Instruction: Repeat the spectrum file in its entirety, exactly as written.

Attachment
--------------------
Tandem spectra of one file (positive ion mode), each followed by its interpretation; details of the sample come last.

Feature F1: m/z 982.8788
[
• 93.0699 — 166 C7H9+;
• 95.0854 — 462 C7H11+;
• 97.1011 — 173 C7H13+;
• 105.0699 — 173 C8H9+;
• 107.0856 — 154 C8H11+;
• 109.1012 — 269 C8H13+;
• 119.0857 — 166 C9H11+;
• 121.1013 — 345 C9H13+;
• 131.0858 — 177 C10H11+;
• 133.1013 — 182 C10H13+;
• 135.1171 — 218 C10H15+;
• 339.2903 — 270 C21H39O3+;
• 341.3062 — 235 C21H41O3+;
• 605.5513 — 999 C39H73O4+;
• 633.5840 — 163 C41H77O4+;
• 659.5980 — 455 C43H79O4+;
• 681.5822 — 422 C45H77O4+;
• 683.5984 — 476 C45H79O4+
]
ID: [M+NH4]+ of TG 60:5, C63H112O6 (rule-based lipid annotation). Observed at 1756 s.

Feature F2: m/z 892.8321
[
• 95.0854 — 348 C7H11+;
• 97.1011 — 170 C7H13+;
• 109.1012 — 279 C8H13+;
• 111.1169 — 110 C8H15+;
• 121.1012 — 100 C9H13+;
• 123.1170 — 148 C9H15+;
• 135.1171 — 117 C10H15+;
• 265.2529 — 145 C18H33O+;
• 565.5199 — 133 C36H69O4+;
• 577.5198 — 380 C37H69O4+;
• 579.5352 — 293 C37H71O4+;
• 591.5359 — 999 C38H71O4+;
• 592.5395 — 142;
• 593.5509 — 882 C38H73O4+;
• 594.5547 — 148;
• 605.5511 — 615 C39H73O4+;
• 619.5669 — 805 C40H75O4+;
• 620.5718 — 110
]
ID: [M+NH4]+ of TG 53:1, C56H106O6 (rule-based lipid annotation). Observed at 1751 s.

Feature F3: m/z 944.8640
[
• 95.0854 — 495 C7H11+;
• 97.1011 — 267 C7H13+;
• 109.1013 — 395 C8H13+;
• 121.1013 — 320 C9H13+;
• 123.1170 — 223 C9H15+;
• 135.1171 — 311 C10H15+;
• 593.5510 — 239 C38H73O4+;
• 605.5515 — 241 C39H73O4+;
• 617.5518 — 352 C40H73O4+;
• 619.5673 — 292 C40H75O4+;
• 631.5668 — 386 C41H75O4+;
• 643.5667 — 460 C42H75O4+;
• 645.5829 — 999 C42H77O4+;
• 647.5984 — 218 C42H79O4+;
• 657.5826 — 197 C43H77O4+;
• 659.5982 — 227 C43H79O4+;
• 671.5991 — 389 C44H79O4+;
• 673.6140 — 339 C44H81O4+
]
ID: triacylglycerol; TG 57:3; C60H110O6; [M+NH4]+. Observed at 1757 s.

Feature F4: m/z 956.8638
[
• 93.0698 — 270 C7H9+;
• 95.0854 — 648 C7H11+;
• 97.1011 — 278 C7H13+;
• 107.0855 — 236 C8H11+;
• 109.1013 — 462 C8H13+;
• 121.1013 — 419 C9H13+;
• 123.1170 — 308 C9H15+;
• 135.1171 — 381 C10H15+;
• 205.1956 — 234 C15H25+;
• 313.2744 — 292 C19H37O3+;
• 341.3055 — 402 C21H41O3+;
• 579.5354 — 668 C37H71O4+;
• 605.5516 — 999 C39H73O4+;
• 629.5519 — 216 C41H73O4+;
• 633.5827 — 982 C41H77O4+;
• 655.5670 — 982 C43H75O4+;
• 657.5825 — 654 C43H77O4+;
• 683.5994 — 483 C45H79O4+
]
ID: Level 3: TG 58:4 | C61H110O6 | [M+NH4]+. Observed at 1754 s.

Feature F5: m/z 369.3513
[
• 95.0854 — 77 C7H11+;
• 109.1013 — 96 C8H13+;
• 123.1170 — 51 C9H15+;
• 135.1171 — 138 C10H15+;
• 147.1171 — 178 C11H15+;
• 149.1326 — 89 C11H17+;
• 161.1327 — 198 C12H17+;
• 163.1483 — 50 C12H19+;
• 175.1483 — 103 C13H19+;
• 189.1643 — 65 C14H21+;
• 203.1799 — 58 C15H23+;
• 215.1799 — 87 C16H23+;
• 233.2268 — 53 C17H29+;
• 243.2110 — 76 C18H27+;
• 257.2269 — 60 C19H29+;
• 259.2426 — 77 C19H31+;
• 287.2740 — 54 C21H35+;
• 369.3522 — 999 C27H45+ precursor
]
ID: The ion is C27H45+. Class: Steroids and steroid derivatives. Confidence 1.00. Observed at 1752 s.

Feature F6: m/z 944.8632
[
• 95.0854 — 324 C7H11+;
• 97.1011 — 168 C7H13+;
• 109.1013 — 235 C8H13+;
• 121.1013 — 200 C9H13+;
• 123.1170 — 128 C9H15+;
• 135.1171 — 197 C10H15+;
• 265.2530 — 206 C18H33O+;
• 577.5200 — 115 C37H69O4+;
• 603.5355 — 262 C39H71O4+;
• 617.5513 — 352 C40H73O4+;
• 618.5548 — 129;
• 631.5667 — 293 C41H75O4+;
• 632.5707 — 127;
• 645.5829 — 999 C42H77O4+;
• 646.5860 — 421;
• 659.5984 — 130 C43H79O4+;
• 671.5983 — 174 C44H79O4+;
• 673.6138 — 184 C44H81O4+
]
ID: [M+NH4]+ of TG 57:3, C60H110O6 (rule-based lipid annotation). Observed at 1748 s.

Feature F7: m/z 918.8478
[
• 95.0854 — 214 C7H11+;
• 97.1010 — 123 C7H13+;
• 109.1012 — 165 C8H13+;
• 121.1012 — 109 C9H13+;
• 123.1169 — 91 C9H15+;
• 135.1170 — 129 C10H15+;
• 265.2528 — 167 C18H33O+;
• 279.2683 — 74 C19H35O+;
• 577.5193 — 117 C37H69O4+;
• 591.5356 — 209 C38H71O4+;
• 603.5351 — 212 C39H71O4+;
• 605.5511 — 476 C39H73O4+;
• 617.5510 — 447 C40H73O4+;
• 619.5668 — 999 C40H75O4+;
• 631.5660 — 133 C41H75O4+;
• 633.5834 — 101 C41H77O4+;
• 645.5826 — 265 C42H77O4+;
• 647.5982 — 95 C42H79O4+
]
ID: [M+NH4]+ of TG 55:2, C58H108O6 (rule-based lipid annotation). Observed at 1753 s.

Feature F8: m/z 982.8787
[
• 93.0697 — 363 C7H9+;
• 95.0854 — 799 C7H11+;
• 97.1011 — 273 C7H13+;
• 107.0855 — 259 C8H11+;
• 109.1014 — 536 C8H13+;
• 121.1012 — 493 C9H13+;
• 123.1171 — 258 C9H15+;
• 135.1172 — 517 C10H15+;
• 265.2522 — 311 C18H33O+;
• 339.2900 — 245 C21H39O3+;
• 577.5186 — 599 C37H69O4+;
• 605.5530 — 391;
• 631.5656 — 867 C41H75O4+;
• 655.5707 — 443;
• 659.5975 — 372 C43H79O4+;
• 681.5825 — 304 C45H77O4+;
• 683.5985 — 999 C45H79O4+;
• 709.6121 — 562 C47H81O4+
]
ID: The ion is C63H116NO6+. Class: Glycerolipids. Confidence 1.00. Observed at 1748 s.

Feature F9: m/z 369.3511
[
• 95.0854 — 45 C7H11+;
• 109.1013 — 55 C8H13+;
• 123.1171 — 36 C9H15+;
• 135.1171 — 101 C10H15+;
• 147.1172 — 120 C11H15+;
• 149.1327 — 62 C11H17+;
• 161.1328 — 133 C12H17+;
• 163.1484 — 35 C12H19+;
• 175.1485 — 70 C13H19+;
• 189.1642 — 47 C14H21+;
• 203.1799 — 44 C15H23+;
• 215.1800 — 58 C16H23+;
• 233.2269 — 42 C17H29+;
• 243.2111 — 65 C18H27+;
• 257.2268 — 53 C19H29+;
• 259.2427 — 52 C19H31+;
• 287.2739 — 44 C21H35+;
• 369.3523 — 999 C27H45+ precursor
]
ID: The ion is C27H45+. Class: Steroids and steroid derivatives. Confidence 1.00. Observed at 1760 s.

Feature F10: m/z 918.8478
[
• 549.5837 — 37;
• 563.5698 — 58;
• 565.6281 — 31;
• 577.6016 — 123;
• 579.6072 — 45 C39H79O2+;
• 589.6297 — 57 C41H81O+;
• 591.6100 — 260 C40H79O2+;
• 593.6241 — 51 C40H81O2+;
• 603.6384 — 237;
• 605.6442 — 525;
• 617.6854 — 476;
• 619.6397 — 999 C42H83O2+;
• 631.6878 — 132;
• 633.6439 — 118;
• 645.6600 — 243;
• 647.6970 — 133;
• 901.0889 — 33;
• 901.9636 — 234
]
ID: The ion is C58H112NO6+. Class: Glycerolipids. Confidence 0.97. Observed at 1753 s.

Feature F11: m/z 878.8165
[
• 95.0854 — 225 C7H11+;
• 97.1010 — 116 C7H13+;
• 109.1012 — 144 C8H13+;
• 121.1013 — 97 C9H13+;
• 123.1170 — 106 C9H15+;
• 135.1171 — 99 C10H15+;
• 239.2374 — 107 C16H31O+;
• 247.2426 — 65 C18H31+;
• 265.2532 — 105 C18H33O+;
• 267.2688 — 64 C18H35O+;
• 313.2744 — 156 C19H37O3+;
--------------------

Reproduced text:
Tandem spectra of one file (positive ion mode), each followed by its interpretation; details of the sample come last.

Feature F1: m/z 982.8788
[
• 93.0699 — 166 C7H9+;
• 95.0854 — 462 C7H11+;
• 97.1011 — 173 C7H13+;
• 105.0699 — 173 C8H9+;
• 107.0856 — 154 C8H11+;
• 109.1012 — 269 C8H13+;
• 119.0857 — 166 C9H11+;
• 121.1013 — 345 C9H13+;
• 131.0858 — 177 C10H11+;
• 133.1013 — 182 C10H13+;
• 135.1171 — 218 C10H15+;
• 339.2903 — 270 C21H39O3+;
• 341.3062 — 235 C21H41O3+;
• 605.5513 — 999 C39H73O4+;
• 633.5840 — 163 C41H77O4+;
• 659.5980 — 455 C43H79O4+;
• 681.5822 — 422 C45H77O4+;
• 683.5984 — 476 C45H79O4+
]
ID: [M+NH4]+ of TG 60:5, C63H112O6 (rule-based lipid annotation). Observed at 1756 s.

Feature F2: m/z 892.8321
[
• 95.0854 — 348 C7H11+;
• 97.1011 — 170 C7H13+;
• 109.1012 — 279 C8H13+;
• 111.1169 — 110 C8H15+;
• 121.1012 — 100 C9H13+;
• 123.1170 — 148 C9H15+;
• 135.1171 — 117 C10H15+;
• 265.2529 — 145 C18H33O+;
• 565.5199 — 133 C36H69O4+;
• 577.5198 — 380 C37H69O4+;
• 579.5352 — 293 C37H71O4+;
• 591.5359 — 999 C38H71O4+;
• 592.5395 — 142;
• 593.5509 — 882 C38H73O4+;
• 594.5547 — 148;
• 605.5511 — 615 C39H73O4+;
• 619.5669 — 805 C40H75O4+;
• 620.5718 — 110
]
ID: [M+NH4]+ of TG 53:1, C56H106O6 (rule-based lipid annotation). Observed at 1751 s.

Feature F3: m/z 944.8640
[
• 95.0854 — 495 C7H11+;
• 97.1011 — 267 C7H13+;
• 109.1013 — 395 C8H13+;
• 121.1013 — 320 C9H13+;
• 123.1170 — 223 C9H15+;
• 135.1171 — 311 C10H15+;
• 593.5510 — 239 C38H73O4+;
• 605.5515 — 241 C39H73O4+;
• 617.5518 — 352 C40H73O4+;
• 619.5673 — 292 C40H75O4+;
• 631.5668 — 386 C41H75O4+;
• 643.5667 — 460 C42H75O4+;
• 645.5829 — 999 C42H77O4+;
• 647.5984 — 218 C42H79O4+;
• 657.5826 — 197 C43H77O4+;
• 659.5982 — 227 C43H79O4+;
• 671.5991 — 389 C44H79O4+;
• 673.6140 — 339 C44H81O4+
]
ID: triacylglycerol; TG 57:3; C60H110O6; [M+NH4]+. Observed at 1757 s.

Feature F4: m/z 956.8638
[
• 93.0698 — 270 C7H9+;
• 95.0854 — 648 C7H11+;
• 97.1011 — 278 C7H13+;
• 107.0855 — 236 C8H11+;
• 109.1013 — 462 C8H13+;
• 121.1013 — 419 C9H13+;
• 123.1170 — 308 C9H15+;
• 135.1171 — 381 C10H15+;
• 205.1956 — 234 C15H25+;
• 313.2744 — 292 C19H37O3+;
• 341.3055 — 402 C21H41O3+;
• 579.5354 — 668 C37H71O4+;
• 605.5516 — 999 C39H73O4+;
• 629.5519 — 216 C41H73O4+;
• 633.5827 — 982 C41H77O4+;
• 655.5670 — 982 C43H75O4+;
• 657.5825 — 654 C43H77O4+;
• 683.5994 — 483 C45H79O4+
]
ID: Level 3: TG 58:4 | C61H110O6 | [M+NH4]+. Observed at 1754 s.

Feature F5: m/z 369.3513
[
• 95.0854 — 77 C7H11+;
• 109.1013 — 96 C8H13+;
• 123.1170 — 51 C9H15+;
• 135.1171 — 138 C10H15+;
• 147.1171 — 178 C11H15+;
• 149.1326 — 89 C11H17+;
• 161.1327 — 198 C12H17+;
• 163.1483 — 50 C12H19+;
• 175.1483 — 103 C13H19+;
• 189.1643 — 65 C14H21+;
• 203.1799 — 58 C15H23+;
• 215.1799 — 87 C16H23+;
• 233.2268 — 53 C17H29+;
• 243.2110 — 76 C18H27+;
• 257.2269 — 60 C19H29+;
• 259.2426 — 77 C19H31+;
• 287.2740 — 54 C21H35+;
• 369.3522 — 999 C27H45+ precursor
]
ID: The ion is C27H45+. Class: Steroids and steroid derivatives. Confidence 1.00. Observed at 1752 s.

Feature F6: m/z 944.8632
[
• 95.0854 — 324 C7H11+;
• 97.1011 — 168 C7H13+;
• 109.1013 — 235 C8H13+;
• 121.1013 — 200 C9H13+;
• 123.1170 — 128 C9H15+;
• 135.1171 — 197 C10H15+;
• 265.2530 — 206 C18H33O+;
• 577.5200 — 115 C37H69O4+;
• 603.5355 — 262 C39H71O4+;
• 617.5513 — 352 C40H73O4+;
• 618.5548 — 129;
• 631.5667 — 293 C41H75O4+;
• 632.5707 — 127;
• 645.5829 — 999 C42H77O4+;
• 646.5860 — 421;
• 659.5984 — 130 C43H79O4+;
• 671.5983 — 174 C44H79O4+;
• 673.6138 — 184 C44H81O4+
]
ID: [M+NH4]+ of TG 57:3, C60H110O6 (rule-based lipid annotation). Observed at 1748 s.

Feature F7: m/z 918.8478
[
• 95.0854 — 214 C7H11+;
• 97.1010 — 123 C7H13+;
• 109.1012 — 165 C8H13+;
• 121.1012 — 109 C9H13+;
• 123.1169 — 91 C9H15+;
• 135.1170 — 129 C10H15+;
• 265.2528 — 167 C18H33O+;
• 279.2683 — 74 C19H35O+;
• 577.5193 — 117 C37H69O4+;
• 591.5356 — 209 C38H71O4+;
• 603.5351 — 212 C39H71O4+;
• 605.5511 — 476 C39H73O4+;
• 617.5510 — 447 C40H73O4+;
• 619.5668 — 999 C40H75O4+;
• 631.5660 — 133 C41H75O4+;
• 633.5834 — 101 C41H77O4+;
• 645.5826 — 265 C42H77O4+;
• 647.5982 — 95 C42H79O4+
]
ID: [M+NH4]+ of TG 55:2, C58H108O6 (rule-based lipid annotation). Observed at 1753 s.

Feature F8: m/z 982.8787
[
• 93.0697 — 363 C7H9+;
• 95.0854 — 799 C7H11+;
• 97.1011 — 273 C7H13+;
• 107.0855 — 259 C8H11+;
• 109.1014 — 536 C8H13+;
• 121.1012 — 493 C9H13+;
• 123.1171 — 258 C9H15+;
• 135.1172 — 517 C10H15+;
• 265.2522 — 311 C18H33O+;
• 339.2900 — 245 C21H39O3+;
• 577.5186 — 599 C37H69O4+;
• 605.5530 — 391;
• 631.5656 — 867 C41H75O4+;
• 655.5707 — 443;
• 659.5975 — 372 C43H79O4+;
• 681.5825 — 304 C45H77O4+;
• 683.5985 — 999 C45H79O4+;
• 709.6121 — 562 C47H81O4+
]
ID: The ion is C63H116NO6+. Class: Glycerolipids. Confidence 1.00. Observed at 1748 s.

Feature F9: m/z 369.3511
[
• 95.0854 — 45 C7H11+;
• 109.1013 — 55 C8H13+;
• 123.1171 — 36 C9H15+;
• 135.1171 — 101 C10H15+;
• 147.1172 — 120 C11H15+;
• 149.1327 — 62 C11H17+;
• 161.1328 — 133 C12H17+;
• 163.1484 — 35 C12H19+;
• 175.1485 — 70 C13H19+;
• 189.1642 — 47 C14H21+;
• 203.1799 — 44 C15H23+;
• 215.1800 — 58 C16H23+;
• 233.2269 — 42 C17H29+;
• 243.2111 — 65 C18H27+;
• 257.2268 — 53 C19H29+;
• 259.2427 — 52 C19H31+;
• 287.2739 — 44 C21H35+;
• 369.3523 — 999 C27H45+ precursor
]
ID: The ion is C27H45+. Class: Steroids and steroid derivatives. Confidence 1.00. Observed at 1760 s.

Feature F10: m/z 918.8478
[
• 549.5837 — 37;
• 563.5698 — 58;
• 565.6281 — 31;
• 577.6016 — 123;
• 579.6072 — 45 C39H79O2+;
• 589.6297 — 57 C41H81O+;
• 591.6100 — 260 C40H79O2+;
• 593.6241 — 51 C40H81O2+;
• 603.6384 — 237;
• 605.6442 — 525;
• 617.6854 — 476;
• 619.6397 — 999 C42H83O2+;
• 631.6878 — 132;
• 633.6439 — 118;
• 645.6600 — 243;
• 647.6970 — 133;
• 901.0889 — 33;
• 901.9636 — 234
]
ID: The ion is C58H112NO6+. Class: Glycerolipids. Confidence 0.97. Observed at 1753 s.

Feature F11: m/z 878.8165
[
• 95.0854 — 225 C7H11+;
• 97.1010 — 116 C7H13+;
• 109.1012 — 144 C8H13+;
• 121.1013 — 97 C9H13+;
• 123.1170 — 106 C9H15+;
• 135.1171 — 99 C10H15+;
• 239.2374 — 107 C16H31O+;
• 247.2426 — 65 C18H31+;
• 265.2532 — 105 C18H33O+;
• 267.2688 — 64 C18H35O+;
• 313.2744 — 156 C19H37O3+;